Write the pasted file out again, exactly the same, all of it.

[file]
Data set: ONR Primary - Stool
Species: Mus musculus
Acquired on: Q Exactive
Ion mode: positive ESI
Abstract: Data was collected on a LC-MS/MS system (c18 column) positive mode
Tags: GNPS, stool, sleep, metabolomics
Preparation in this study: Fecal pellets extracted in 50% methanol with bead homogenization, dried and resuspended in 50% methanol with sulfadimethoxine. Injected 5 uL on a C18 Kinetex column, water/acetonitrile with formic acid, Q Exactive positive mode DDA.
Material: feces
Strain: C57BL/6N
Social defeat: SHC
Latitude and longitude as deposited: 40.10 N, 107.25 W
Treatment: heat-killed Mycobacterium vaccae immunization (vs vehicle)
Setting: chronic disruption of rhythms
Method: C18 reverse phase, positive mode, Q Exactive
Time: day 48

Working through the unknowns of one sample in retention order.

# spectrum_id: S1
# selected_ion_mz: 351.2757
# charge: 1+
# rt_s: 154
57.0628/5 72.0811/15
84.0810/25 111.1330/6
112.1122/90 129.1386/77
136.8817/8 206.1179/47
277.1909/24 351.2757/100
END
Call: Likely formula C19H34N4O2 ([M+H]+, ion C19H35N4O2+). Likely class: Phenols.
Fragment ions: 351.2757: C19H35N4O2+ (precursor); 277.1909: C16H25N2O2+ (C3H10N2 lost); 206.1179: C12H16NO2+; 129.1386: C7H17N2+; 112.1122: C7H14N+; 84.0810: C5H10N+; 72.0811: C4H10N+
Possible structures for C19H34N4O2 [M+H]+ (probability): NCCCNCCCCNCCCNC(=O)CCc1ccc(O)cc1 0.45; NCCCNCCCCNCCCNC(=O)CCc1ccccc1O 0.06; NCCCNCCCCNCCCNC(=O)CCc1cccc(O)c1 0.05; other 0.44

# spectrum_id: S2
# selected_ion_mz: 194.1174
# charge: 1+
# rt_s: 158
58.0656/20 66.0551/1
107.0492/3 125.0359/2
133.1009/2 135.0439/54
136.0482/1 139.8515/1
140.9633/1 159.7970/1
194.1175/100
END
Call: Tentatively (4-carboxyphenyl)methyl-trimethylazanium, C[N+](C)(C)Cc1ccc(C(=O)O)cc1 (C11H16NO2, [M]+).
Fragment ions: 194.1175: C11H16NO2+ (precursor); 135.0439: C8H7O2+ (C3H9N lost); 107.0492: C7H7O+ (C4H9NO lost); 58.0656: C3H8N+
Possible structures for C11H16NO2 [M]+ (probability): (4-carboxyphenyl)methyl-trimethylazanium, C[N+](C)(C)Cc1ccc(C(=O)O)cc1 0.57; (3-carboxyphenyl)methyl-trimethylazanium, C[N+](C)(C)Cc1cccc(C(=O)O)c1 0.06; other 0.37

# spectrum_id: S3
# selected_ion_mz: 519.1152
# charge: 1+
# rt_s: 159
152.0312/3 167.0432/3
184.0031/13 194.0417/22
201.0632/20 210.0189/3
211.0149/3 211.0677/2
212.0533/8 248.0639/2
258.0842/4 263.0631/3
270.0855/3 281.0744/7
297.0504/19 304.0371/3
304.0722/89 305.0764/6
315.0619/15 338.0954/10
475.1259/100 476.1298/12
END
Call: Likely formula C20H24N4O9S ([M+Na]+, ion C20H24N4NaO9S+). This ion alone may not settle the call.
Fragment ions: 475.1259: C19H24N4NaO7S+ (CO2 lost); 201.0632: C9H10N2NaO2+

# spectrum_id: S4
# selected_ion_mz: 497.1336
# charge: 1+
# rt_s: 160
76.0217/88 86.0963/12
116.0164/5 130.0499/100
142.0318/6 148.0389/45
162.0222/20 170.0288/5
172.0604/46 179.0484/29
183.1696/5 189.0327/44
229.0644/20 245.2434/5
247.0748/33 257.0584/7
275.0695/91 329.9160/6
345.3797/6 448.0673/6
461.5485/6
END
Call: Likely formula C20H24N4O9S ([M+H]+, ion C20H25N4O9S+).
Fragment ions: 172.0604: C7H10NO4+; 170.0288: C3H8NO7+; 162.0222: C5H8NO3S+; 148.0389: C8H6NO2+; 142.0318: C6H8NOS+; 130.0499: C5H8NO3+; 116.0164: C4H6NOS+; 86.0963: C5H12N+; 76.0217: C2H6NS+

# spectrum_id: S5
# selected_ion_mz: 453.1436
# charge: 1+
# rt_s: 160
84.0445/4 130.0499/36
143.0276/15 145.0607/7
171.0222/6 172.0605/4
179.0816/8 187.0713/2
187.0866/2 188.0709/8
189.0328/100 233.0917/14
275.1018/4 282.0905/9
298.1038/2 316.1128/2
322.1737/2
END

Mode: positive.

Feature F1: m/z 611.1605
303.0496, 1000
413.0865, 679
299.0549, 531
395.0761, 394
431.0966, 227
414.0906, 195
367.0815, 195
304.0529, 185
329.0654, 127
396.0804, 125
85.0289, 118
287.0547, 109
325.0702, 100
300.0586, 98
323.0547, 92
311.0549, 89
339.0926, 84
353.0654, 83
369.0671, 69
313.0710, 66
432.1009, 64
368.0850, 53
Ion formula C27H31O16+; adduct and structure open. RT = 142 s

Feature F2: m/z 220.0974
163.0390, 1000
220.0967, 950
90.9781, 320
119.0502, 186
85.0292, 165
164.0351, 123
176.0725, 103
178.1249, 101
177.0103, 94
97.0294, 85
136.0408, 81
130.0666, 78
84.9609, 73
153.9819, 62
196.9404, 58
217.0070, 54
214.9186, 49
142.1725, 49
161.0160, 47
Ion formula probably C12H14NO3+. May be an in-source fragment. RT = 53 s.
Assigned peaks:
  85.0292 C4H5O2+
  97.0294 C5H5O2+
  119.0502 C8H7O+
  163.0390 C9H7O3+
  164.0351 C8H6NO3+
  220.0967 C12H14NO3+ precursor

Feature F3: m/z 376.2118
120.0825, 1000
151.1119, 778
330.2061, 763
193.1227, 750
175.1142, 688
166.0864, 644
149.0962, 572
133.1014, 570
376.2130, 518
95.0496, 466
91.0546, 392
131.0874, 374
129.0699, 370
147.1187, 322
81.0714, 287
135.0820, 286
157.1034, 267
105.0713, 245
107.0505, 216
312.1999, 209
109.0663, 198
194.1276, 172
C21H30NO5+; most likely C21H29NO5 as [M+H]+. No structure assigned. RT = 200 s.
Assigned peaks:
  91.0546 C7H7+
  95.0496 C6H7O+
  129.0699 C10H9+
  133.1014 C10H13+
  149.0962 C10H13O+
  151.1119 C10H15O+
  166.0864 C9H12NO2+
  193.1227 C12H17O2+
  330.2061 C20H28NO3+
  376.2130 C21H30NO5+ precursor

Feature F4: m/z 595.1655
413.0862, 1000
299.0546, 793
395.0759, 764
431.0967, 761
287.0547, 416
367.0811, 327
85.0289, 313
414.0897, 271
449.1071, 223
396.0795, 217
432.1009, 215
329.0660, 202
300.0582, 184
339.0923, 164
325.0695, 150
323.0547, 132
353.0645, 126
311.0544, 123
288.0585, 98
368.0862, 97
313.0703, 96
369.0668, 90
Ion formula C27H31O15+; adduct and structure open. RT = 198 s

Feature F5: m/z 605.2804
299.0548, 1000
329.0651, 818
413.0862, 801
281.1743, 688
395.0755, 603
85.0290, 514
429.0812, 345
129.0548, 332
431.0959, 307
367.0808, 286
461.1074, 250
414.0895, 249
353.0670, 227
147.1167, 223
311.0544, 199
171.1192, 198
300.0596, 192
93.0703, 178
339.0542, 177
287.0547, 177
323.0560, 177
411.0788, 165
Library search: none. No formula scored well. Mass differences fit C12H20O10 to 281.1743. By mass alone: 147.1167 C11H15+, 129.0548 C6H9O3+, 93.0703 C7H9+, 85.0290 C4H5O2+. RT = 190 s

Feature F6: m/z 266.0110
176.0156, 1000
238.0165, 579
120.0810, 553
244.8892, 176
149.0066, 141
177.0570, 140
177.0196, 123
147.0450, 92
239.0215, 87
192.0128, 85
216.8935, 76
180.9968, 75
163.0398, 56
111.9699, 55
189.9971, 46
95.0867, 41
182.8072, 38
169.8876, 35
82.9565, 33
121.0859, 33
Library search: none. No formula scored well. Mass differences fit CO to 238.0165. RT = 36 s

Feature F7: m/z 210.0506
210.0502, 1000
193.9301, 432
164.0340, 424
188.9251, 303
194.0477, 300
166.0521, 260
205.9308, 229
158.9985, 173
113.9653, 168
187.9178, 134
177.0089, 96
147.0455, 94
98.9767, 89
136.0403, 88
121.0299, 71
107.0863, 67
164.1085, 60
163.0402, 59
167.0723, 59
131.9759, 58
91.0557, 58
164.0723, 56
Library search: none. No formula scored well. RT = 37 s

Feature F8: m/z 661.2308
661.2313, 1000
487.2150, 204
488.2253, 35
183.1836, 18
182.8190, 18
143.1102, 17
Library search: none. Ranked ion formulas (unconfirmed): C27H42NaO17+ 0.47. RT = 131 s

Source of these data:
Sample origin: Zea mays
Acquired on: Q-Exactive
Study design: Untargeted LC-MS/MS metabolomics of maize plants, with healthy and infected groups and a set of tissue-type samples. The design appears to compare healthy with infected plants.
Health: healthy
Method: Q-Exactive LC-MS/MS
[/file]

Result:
Data set: ONR Primary - Stool
Species: Mus musculus
Acquired on: Q Exactive
Ion mode: positive ESI
Abstract: Data was collected on a LC-MS/MS system (c18 column) positive mode
Tags: GNPS, stool, sleep, metabolomics
Preparation in this study: Fecal pellets extracted in 50% methanol with bead homogenization, dried and resuspended in 50% methanol with sulfadimethoxine. Injected 5 uL on a C18 Kinetex column, water/acetonitrile with formic acid, Q Exactive positive mode DDA.
Material: feces
Strain: C57BL/6N
Social defeat: SHC
Latitude and longitude as deposited: 40.10 N, 107.25 W
Treatment: heat-killed Mycobacterium vaccae immunization (vs vehicle)
Setting: chronic disruption of rhythms
Method: C18 reverse phase, positive mode, Q Exactive
Time: day 48

Working through the unknowns of one sample in retention order.

# spectrum_id: S1
# selected_ion_mz: 351.2757
# charge: 1+
# rt_s: 154
57.0628/5 72.0811/15
84.0810/25 111.1330/6
112.1122/90 129.1386/77
136.8817/8 206.1179/47
277.1909/24 351.2757/100
END
Call: Likely formula C19H34N4O2 ([M+H]+, ion C19H35N4O2+). Likely class: Phenols.
Fragment ions: 351.2757: C19H35N4O2+ (precursor); 277.1909: C16H25N2O2+ (C3H10N2 lost); 206.1179: C12H16NO2+; 129.1386: C7H17N2+; 112.1122: C7H14N+; 84.0810: C5H10N+; 72.0811: C4H10N+
Possible structures for C19H34N4O2 [M+H]+ (probability): NCCCNCCCCNCCCNC(=O)CCc1ccc(O)cc1 0.45; NCCCNCCCCNCCCNC(=O)CCc1ccccc1O 0.06; NCCCNCCCCNCCCNC(=O)CCc1cccc(O)c1 0.05; other 0.44

# spectrum_id: S2
# selected_ion_mz: 194.1174
# charge: 1+
# rt_s: 158
58.0656/20 66.0551/1
107.0492/3 125.0359/2
133.1009/2 135.0439/54
136.0482/1 139.8515/1
140.9633/1 159.7970/1
194.1175/100
END
Call: Tentatively (4-carboxyphenyl)methyl-trimethylazanium, C[N+](C)(C)Cc1ccc(C(=O)O)cc1 (C11H16NO2, [M]+).
Fragment ions: 194.1175: C11H16NO2+ (precursor); 135.0439: C8H7O2+ (C3H9N lost); 107.0492: C7H7O+ (C4H9NO lost); 58.0656: C3H8N+
Possible structures for C11H16NO2 [M]+ (probability): (4-carboxyphenyl)methyl-trimethylazanium, C[N+](C)(C)Cc1ccc(C(=O)O)cc1 0.57; (3-carboxyphenyl)methyl-trimethylazanium, C[N+](C)(C)Cc1cccc(C(=O)O)c1 0.06; other 0.37

# spectrum_id: S3
# selected_ion_mz: 519.1152
# charge: 1+
# rt_s: 159
152.0312/3 167.0432/3
184.0031/13 194.0417/22
201.0632/20 210.0189/3
211.0149/3 211.0677/2
212.0533/8 248.0639/2
258.0842/4 263.0631/3
270.0855/3 281.0744/7
297.0504/19 304.0371/3
304.0722/89 305.0764/6
315.0619/15 338.0954/10
475.1259/100 476.1298/12
END
Call: Likely formula C20H24N4O9S ([M+Na]+, ion C20H24N4NaO9S+). This ion alone may not settle the call.
Fragment ions: 475.1259: C19H24N4NaO7S+ (CO2 lost); 201.0632: C9H10N2NaO2+

# spectrum_id: S4
# selected_ion_mz: 497.1336
# charge: 1+
# rt_s: 160
76.0217/88 86.0963/12
116.0164/5 130.0499/100
142.0318/6 148.0389/45
162.0222/20 170.0288/5
172.0604/46 179.0484/29
183.1696/5 189.0327/44
229.0644/20 245.2434/5
247.0748/33 257.0584/7
275.0695/91 329.9160/6
345.3797/6 448.0673/6
461.5485/6
END
Call: Likely formula C20H24N4O9S ([M+H]+, ion C20H25N4O9S+).
Fragment ions: 172.0604: C7H10NO4+; 170.0288: C3H8NO7+; 162.0222: C5H8NO3S+; 148.0389: C8H6NO2+; 142.0318: C6H8NOS+; 130.0499: C5H8NO3+; 116.0164: C4H6NOS+; 86.0963: C5H12N+; 76.0217: C2H6NS+

# spectrum_id: S5
# selected_ion_mz: 453.1436
# charge: 1+
# rt_s: 160
84.0445/4 130.0499/36
143.0276/15 145.0607/7
171.0222/6 172.0605/4
179.0816/8 187.0713/2
187.0866/2 188.0709/8
189.0328/100 233.0917/14
275.1018/4 282.0905/9
298.1038/2 316.1128/2
322.1737/2
END

Mode: positive.

Feature F1: m/z 611.1605
303.0496, 1000
413.0865, 679
299.0549, 531
395.0761, 394
431.0966, 227
414.0906, 195
367.0815, 195
304.0529, 185
329.0654, 127
396.0804, 125
85.0289, 118
287.0547, 109
325.0702, 100
300.0586, 98
323.0547, 92
311.0549, 89
339.0926, 84
353.0654, 83
369.0671, 69
313.0710, 66
432.1009, 64
368.0850, 53
Ion formula C27H31O16+; adduct and structure open. RT = 142 s

Feature F2: m/z 220.0974
163.0390, 1000
220.0967, 950
90.9781, 320
119.0502, 186
85.0292, 165
164.0351, 123
176.0725, 103
178.1249, 101
177.0103, 94
97.0294, 85
136.0408, 81
130.0666, 78
84.9609, 73
153.9819, 62
196.9404, 58
217.0070, 54
214.9186, 49
142.1725, 49
161.0160, 47
Ion formula probably C12H14NO3+. May be an in-source fragment. RT = 53 s.
Assigned peaks:
  85.0292 C4H5O2+
  97.0294 C5H5O2+
  119.0502 C8H7O+
  163.0390 C9H7O3+
  164.0351 C8H6NO3+
  220.0967 C12H14NO3+ precursor

Feature F3: m/z 376.2118
120.0825, 1000
151.1119, 778
330.2061, 763
193.1227, 750
175.1142, 688
166.0864, 644
149.0962, 572
133.1014, 570
376.2130, 518
95.0496, 466
91.0546, 392
131.0874, 374
129.0699, 370
147.1187, 322
81.0714, 287
135.0820, 286
157.1034, 267
105.0713, 245
107.0505, 216
312.1999, 209
109.0663, 198
194.1276, 172
C21H30NO5+; most likely C21H29NO5 as [M+H]+. No structure assigned. RT = 200 s.
Assigned peaks:
  91.0546 C7H7+
  95.0496 C6H7O+
  129.0699 C10H9+
  133.1014 C10H13+
  149.0962 C10H13O+
  151.1119 C10H15O+
  166.0864 C9H12NO2+
  193.1227 C12H17O2+
  330.2061 C20H28NO3+
  376.2130 C21H30NO5+ precursor

Feature F4: m/z 595.1655
413.0862, 1000
299.0546, 793
395.0759, 764
431.0967, 761
287.0547, 416
367.0811, 327
85.0289, 313
414.0897, 271
449.1071, 223
396.0795, 217
432.1009, 215
329.0660, 202
300.0582, 184
339.0923, 164
325.0695, 150
323.0547, 132
353.0645, 126
311.0544, 123
288.0585, 98
368.0862, 97
313.0703, 96
369.0668, 90
Ion formula C27H31O15+; adduct and structure open. RT = 198 s

Feature F5: m/z 605.2804
299.0548, 1000
329.0651, 818
413.0862, 801
281.1743, 688
395.0755, 603
85.0290, 514
429.0812, 345
129.0548, 332
431.0959, 307
367.0808, 286
461.1074, 250
414.0895, 249
353.0670, 227
147.1167, 223
311.0544, 199
171.1192, 198
300.0596, 192
93.0703, 178
339.0542, 177
287.0547, 177
323.0560, 177
411.0788, 165
Library search: none. No formula scored well. Mass differences fit C12H20O10 to 281.1743. By mass alone: 147.1167 C11H15+, 129.0548 C6H9O3+, 93.0703 C7H9+, 85.0290 C4H5O2+. RT = 190 s

Feature F6: m/z 266.0110
176.0156, 1000
238.0165, 579
120.0810, 553
244.8892, 176
149.0066, 141
177.0570, 140
177.0196, 123
147.0450, 92
239.0215, 87
192.0128, 85
216.8935, 76
180.9968, 75
163.0398, 56
111.9699, 55
189.9971, 46
95.0867, 41
182.8072, 38
169.8876, 35
82.9565, 33
121.0859, 33
Library search: none. No formula scored well. Mass differences fit CO to 238.0165. RT = 36 s

Feature F7: m/z 210.0506
210.0502, 1000
193.9301, 432
164.0340, 424
188.9251, 303
194.0477, 300
166.0521, 260
205.9308, 229
158.9985, 173
113.9653, 168
187.9178, 134
177.0089, 96
147.0455, 94
98.9767, 89
136.0403, 88
121.0299, 71
107.0863, 67
164.1085, 60
163.0402, 59
167.0723, 59
131.9759, 58
91.0557, 58
164.0723, 56
Library search: none. No formula scored well. RT = 37 s

Feature F8: m/z 661.2308
661.2313, 1000
487.2150, 204
488.2253, 35
183.1836, 18
182.8190, 18
143.1102, 17
Library search: none. Ranked ion formulas (unconfirmed): C27H42NaO17+ 0.47. RT = 131 s

Source of these data:
Sample origin: Zea mays
Acquired on: Q-Exactive
Study design: Untargeted LC-MS/MS metabolomics of maize plants, with healthy and infected groups and a set of tissue-type samples. The design appears to compare healthy with infected plants.
Health: healthy
Method: Q-Exactive LC-MS/MS